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Thank you for your diligence and hard work to address the reviewer comments.
I am sorry but one of the reviewers still asks for some clarifications. I am not so concerned with most of the comments, as I have edited the manuscript (attached) for typos and English, but the reviewer would like specific info on how the measurements were made. Perhaps this can be clarified in the very nice photos in Fig. 3, where you indicate that the arrow (a) denotes the head capsule measurements that you made (putting this in the figure legend, and maybe also in the text on line 177).
Thank you for your patience and diligence in making these changes. We are almost ready for acceptance, with these minor corrections.
Structure conforms to PeerJ standard,
Unambiguous, professional English language in spie of few sentences (in separate file)
Introduction show context (but still well seen references to other studies, where head width was used)
Literature well referenced & relevant (lack literature about using head width)
Figures and tables are relevant, high quality, well labelled & described.
Generally, methods described with sufficient detail & information to replicate. BUT
How author decided in case of extreme of measurements, which instar it is? It should be given in methods. I asked about it previously.
Author did not provide detail information in which points, exactly, head width have been measured. I asked about it previously.
Research question well defined, relevant.
The study should help using S. watsoni immatue stages in legal investigations in forensic entomology.
Dear Author, you still does not provide detail information in which points, exactly, head width have been measured and still do not proved practical way how to determine instars in cases of extreme values of head width (for example, prepare slides, use precise morphological characters, or other measurements) or may be, in legal investigation, just omit such extreme data? I can’t find in result or discussion exact explanation, summary of this method and providing combination of size based and morphological characters. How author decide in case of extreme of measurements, which instar it is? It should be given in methods. I asked about it previously.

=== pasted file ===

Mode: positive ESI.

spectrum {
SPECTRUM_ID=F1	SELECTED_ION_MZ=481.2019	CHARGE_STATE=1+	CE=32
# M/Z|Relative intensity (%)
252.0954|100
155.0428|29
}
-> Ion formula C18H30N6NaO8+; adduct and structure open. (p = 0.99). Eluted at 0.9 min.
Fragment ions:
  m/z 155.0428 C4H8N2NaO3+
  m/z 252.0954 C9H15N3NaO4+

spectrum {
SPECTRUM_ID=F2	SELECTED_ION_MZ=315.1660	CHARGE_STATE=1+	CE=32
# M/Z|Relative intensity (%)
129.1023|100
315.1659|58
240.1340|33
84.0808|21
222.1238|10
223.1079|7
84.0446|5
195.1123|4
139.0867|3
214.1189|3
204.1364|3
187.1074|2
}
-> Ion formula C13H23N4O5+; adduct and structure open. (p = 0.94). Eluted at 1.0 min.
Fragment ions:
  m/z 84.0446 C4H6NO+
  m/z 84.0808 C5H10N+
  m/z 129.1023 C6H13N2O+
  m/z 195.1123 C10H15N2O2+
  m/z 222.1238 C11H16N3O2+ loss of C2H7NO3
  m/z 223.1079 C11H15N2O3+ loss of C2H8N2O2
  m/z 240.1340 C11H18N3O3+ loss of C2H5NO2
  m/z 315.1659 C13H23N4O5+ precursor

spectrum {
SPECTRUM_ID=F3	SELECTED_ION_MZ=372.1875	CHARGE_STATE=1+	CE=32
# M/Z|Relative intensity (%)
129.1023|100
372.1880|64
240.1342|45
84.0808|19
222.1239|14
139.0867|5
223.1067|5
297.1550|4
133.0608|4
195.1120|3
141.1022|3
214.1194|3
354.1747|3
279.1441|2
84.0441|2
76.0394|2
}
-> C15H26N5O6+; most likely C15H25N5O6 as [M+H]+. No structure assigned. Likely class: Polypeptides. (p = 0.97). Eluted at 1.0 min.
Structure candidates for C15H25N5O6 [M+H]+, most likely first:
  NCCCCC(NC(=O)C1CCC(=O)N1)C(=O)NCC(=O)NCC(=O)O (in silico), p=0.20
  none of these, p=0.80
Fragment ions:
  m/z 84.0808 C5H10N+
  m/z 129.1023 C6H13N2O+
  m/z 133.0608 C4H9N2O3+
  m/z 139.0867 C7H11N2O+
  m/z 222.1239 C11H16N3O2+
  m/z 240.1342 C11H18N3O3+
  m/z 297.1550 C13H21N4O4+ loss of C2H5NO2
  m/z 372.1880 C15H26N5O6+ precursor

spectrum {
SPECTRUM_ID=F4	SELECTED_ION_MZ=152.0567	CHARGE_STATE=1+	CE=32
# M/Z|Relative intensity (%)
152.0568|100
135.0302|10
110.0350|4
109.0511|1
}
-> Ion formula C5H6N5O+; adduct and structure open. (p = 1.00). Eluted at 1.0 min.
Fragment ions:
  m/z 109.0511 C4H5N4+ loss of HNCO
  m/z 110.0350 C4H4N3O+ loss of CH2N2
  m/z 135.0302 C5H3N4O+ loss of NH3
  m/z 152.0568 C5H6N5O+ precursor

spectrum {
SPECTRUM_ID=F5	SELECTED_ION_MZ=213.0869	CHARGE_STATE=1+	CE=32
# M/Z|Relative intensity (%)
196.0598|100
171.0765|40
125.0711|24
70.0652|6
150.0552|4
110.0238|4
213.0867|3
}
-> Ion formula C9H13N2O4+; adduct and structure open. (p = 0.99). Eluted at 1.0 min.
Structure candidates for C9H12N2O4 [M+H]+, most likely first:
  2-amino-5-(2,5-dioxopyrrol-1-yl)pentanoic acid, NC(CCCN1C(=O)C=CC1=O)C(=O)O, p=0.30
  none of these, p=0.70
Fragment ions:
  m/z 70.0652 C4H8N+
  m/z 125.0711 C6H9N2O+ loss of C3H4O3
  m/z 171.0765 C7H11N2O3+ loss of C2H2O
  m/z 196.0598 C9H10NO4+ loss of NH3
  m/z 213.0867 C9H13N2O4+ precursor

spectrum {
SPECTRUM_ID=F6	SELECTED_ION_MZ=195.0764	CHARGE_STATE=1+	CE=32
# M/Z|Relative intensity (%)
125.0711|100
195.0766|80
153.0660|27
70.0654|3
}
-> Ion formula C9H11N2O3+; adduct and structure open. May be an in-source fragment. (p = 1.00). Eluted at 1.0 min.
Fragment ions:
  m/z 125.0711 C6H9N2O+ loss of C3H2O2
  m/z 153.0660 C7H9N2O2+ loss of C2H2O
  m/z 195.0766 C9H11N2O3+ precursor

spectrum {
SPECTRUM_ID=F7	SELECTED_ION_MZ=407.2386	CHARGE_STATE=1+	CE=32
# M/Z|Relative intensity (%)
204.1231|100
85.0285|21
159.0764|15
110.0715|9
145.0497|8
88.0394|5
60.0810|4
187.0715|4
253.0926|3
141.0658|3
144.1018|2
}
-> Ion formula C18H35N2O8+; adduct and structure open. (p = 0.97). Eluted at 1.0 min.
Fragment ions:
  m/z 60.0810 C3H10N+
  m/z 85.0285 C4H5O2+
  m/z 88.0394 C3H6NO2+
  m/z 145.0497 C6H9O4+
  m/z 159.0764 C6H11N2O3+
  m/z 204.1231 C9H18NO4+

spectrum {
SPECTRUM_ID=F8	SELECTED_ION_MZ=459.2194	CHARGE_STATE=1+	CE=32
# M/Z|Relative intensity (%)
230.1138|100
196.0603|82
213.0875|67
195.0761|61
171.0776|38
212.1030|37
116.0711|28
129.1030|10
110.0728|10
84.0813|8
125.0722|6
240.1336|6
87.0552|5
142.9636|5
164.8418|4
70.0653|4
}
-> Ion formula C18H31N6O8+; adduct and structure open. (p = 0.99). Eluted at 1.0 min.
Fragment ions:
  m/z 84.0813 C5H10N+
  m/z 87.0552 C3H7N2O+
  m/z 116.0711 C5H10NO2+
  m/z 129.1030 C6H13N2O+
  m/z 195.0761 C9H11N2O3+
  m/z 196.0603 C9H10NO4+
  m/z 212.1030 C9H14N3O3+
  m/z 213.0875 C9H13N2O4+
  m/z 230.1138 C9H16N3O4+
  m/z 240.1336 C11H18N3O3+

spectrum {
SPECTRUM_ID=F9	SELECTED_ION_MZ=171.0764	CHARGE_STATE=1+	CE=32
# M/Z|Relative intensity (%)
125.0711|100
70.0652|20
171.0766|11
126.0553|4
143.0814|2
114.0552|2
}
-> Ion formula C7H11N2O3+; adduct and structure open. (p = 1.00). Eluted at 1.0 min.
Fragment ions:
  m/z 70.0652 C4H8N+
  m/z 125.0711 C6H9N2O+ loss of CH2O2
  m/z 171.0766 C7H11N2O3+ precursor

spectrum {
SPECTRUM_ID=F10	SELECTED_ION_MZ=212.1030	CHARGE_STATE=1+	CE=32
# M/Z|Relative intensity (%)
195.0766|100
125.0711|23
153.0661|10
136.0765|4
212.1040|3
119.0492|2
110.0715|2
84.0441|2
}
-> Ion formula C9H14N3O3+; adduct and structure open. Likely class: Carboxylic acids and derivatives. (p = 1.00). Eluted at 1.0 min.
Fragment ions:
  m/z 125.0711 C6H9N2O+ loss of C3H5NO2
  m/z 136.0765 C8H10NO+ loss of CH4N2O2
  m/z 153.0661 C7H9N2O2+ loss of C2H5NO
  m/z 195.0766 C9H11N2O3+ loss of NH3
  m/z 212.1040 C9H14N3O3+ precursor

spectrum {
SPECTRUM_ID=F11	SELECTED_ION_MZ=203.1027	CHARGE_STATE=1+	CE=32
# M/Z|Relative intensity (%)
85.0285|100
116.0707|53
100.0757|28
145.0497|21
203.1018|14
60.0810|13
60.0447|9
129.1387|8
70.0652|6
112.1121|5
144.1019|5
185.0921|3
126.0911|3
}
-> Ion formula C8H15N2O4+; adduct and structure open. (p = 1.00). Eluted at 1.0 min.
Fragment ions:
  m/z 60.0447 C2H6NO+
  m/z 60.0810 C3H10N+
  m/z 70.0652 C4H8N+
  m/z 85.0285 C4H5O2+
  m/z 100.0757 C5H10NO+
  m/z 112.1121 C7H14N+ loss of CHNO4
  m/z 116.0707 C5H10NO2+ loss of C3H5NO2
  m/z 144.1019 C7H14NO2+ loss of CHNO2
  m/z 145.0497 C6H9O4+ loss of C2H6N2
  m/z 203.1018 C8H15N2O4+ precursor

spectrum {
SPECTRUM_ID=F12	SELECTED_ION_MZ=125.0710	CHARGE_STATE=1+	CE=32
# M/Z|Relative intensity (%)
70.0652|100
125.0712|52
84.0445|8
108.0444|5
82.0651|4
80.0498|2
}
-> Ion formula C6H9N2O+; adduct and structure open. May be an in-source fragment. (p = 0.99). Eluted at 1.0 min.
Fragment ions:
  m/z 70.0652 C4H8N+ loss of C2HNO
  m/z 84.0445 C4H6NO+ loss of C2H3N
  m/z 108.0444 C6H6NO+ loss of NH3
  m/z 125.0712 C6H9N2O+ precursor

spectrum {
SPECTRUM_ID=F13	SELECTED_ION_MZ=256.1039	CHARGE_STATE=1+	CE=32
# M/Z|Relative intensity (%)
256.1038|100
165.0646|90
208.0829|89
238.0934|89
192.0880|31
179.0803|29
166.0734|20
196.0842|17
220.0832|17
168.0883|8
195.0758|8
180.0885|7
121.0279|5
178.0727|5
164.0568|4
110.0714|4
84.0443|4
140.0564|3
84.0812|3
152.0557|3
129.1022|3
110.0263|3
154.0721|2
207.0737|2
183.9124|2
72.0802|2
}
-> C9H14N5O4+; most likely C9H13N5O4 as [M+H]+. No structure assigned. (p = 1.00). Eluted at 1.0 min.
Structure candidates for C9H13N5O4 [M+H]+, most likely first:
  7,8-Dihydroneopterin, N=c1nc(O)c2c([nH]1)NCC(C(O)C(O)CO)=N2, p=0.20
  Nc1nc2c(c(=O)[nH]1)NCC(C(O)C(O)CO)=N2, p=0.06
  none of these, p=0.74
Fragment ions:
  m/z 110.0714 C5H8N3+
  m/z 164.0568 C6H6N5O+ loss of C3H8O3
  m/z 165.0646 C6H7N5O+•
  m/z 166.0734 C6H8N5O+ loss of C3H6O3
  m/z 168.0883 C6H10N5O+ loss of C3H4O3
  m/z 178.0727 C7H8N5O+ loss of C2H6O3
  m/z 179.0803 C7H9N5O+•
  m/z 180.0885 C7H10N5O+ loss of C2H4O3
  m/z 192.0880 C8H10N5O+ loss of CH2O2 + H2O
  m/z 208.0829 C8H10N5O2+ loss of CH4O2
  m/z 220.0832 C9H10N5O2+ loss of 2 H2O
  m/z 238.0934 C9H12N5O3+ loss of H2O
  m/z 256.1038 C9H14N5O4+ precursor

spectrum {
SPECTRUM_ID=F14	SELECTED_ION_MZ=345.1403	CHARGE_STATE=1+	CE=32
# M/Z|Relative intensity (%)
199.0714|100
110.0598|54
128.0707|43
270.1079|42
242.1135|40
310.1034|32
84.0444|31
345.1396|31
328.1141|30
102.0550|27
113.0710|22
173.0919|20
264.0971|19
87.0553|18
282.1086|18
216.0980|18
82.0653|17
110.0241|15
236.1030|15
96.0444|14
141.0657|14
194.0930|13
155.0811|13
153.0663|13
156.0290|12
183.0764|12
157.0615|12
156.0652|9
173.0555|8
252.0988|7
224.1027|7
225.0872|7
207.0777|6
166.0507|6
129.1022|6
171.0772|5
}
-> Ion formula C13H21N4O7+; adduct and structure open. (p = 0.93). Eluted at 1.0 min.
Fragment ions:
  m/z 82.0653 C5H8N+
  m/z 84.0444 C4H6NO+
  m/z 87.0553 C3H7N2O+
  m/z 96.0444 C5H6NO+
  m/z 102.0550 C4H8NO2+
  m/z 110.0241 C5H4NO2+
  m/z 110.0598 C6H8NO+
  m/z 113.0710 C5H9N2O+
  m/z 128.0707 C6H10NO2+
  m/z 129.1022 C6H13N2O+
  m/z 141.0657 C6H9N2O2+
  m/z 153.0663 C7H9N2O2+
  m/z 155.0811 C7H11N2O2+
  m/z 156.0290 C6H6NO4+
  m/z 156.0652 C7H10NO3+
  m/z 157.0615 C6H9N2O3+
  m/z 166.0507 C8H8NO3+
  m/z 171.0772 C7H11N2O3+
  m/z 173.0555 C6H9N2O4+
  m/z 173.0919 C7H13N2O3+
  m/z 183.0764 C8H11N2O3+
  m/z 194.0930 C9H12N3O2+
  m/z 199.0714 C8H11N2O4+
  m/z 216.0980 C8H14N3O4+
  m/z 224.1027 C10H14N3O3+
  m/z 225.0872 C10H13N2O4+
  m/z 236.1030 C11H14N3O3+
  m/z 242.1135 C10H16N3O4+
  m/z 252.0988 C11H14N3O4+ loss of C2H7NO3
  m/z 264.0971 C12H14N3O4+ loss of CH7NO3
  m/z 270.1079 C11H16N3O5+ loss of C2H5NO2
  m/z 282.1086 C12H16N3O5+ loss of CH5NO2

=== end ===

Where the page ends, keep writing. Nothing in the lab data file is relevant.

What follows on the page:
See the attached PDF for detailed edits.
While you have made a great effort to address the reviewer's concerns, there are still some problems, the most pressing is in editing for English. I have provided suggestions on editing in the PDF attached-the journal will provide you with a word version that will be easier to work with.
The word "our" and "we" is used in the abstract and article, but yet you are the only author. I have provided editing that removes these references. Also, the English word “character” is used throughout, but it seems more appropriate to use the word “characteristic”. In addition, some of the language is more “casual” rather than scientific, and I have made some suggestions. I have also removed several sentences that were unclear or that were over-reaching in explaining the implications of the data.
As far as the reviewer's comments, both asked you to provide reference to the common practices of instar determination by head capsule width, which still is lacking in the manuscript. I understand your rebuttal that it is not common in forensic entomology and is not available for this species. However, the reviewers asked that you reference the common practice of head capsule measurement, and even provided a reference (ie., reference to Dyar’s law).
The data is interesting and presented in nice graphical formats. I hope that you will find the editing useful so that the readership can appreciate the full impact of your research.
Please address the comments of the reviewers, particularly reviewer #1 who has a number of concerns. Please note that using the head capsule to determine larval age is quite a common practice in Entomology.
The writing in English was remarkably clear (although in some instances did not conform to usual practice).
The background for how the work fits into a broader field of knowledge is not sufficient. The author "... proposes head width as a new character for larval instar determination ..." (line 18-20), but this is not a new character, unless the author is proposing it only for S. watsoni. Dyar's law was proposed in 1890 (H. G. Dyar, 1890. The number of molts of lepidopterous larvae. Psyche 4: 420-422), suggesting that head width increases by a ratio which is constant for a species. Recognition of instars by head width is commonly done by entomology graduate students, and published literature has revealed that Dyar's law is often useful, although exceptions to the constancy of the ratio are not uncommon. The author's argument that head width has advantages as a character is intelligent and valid, but not novel.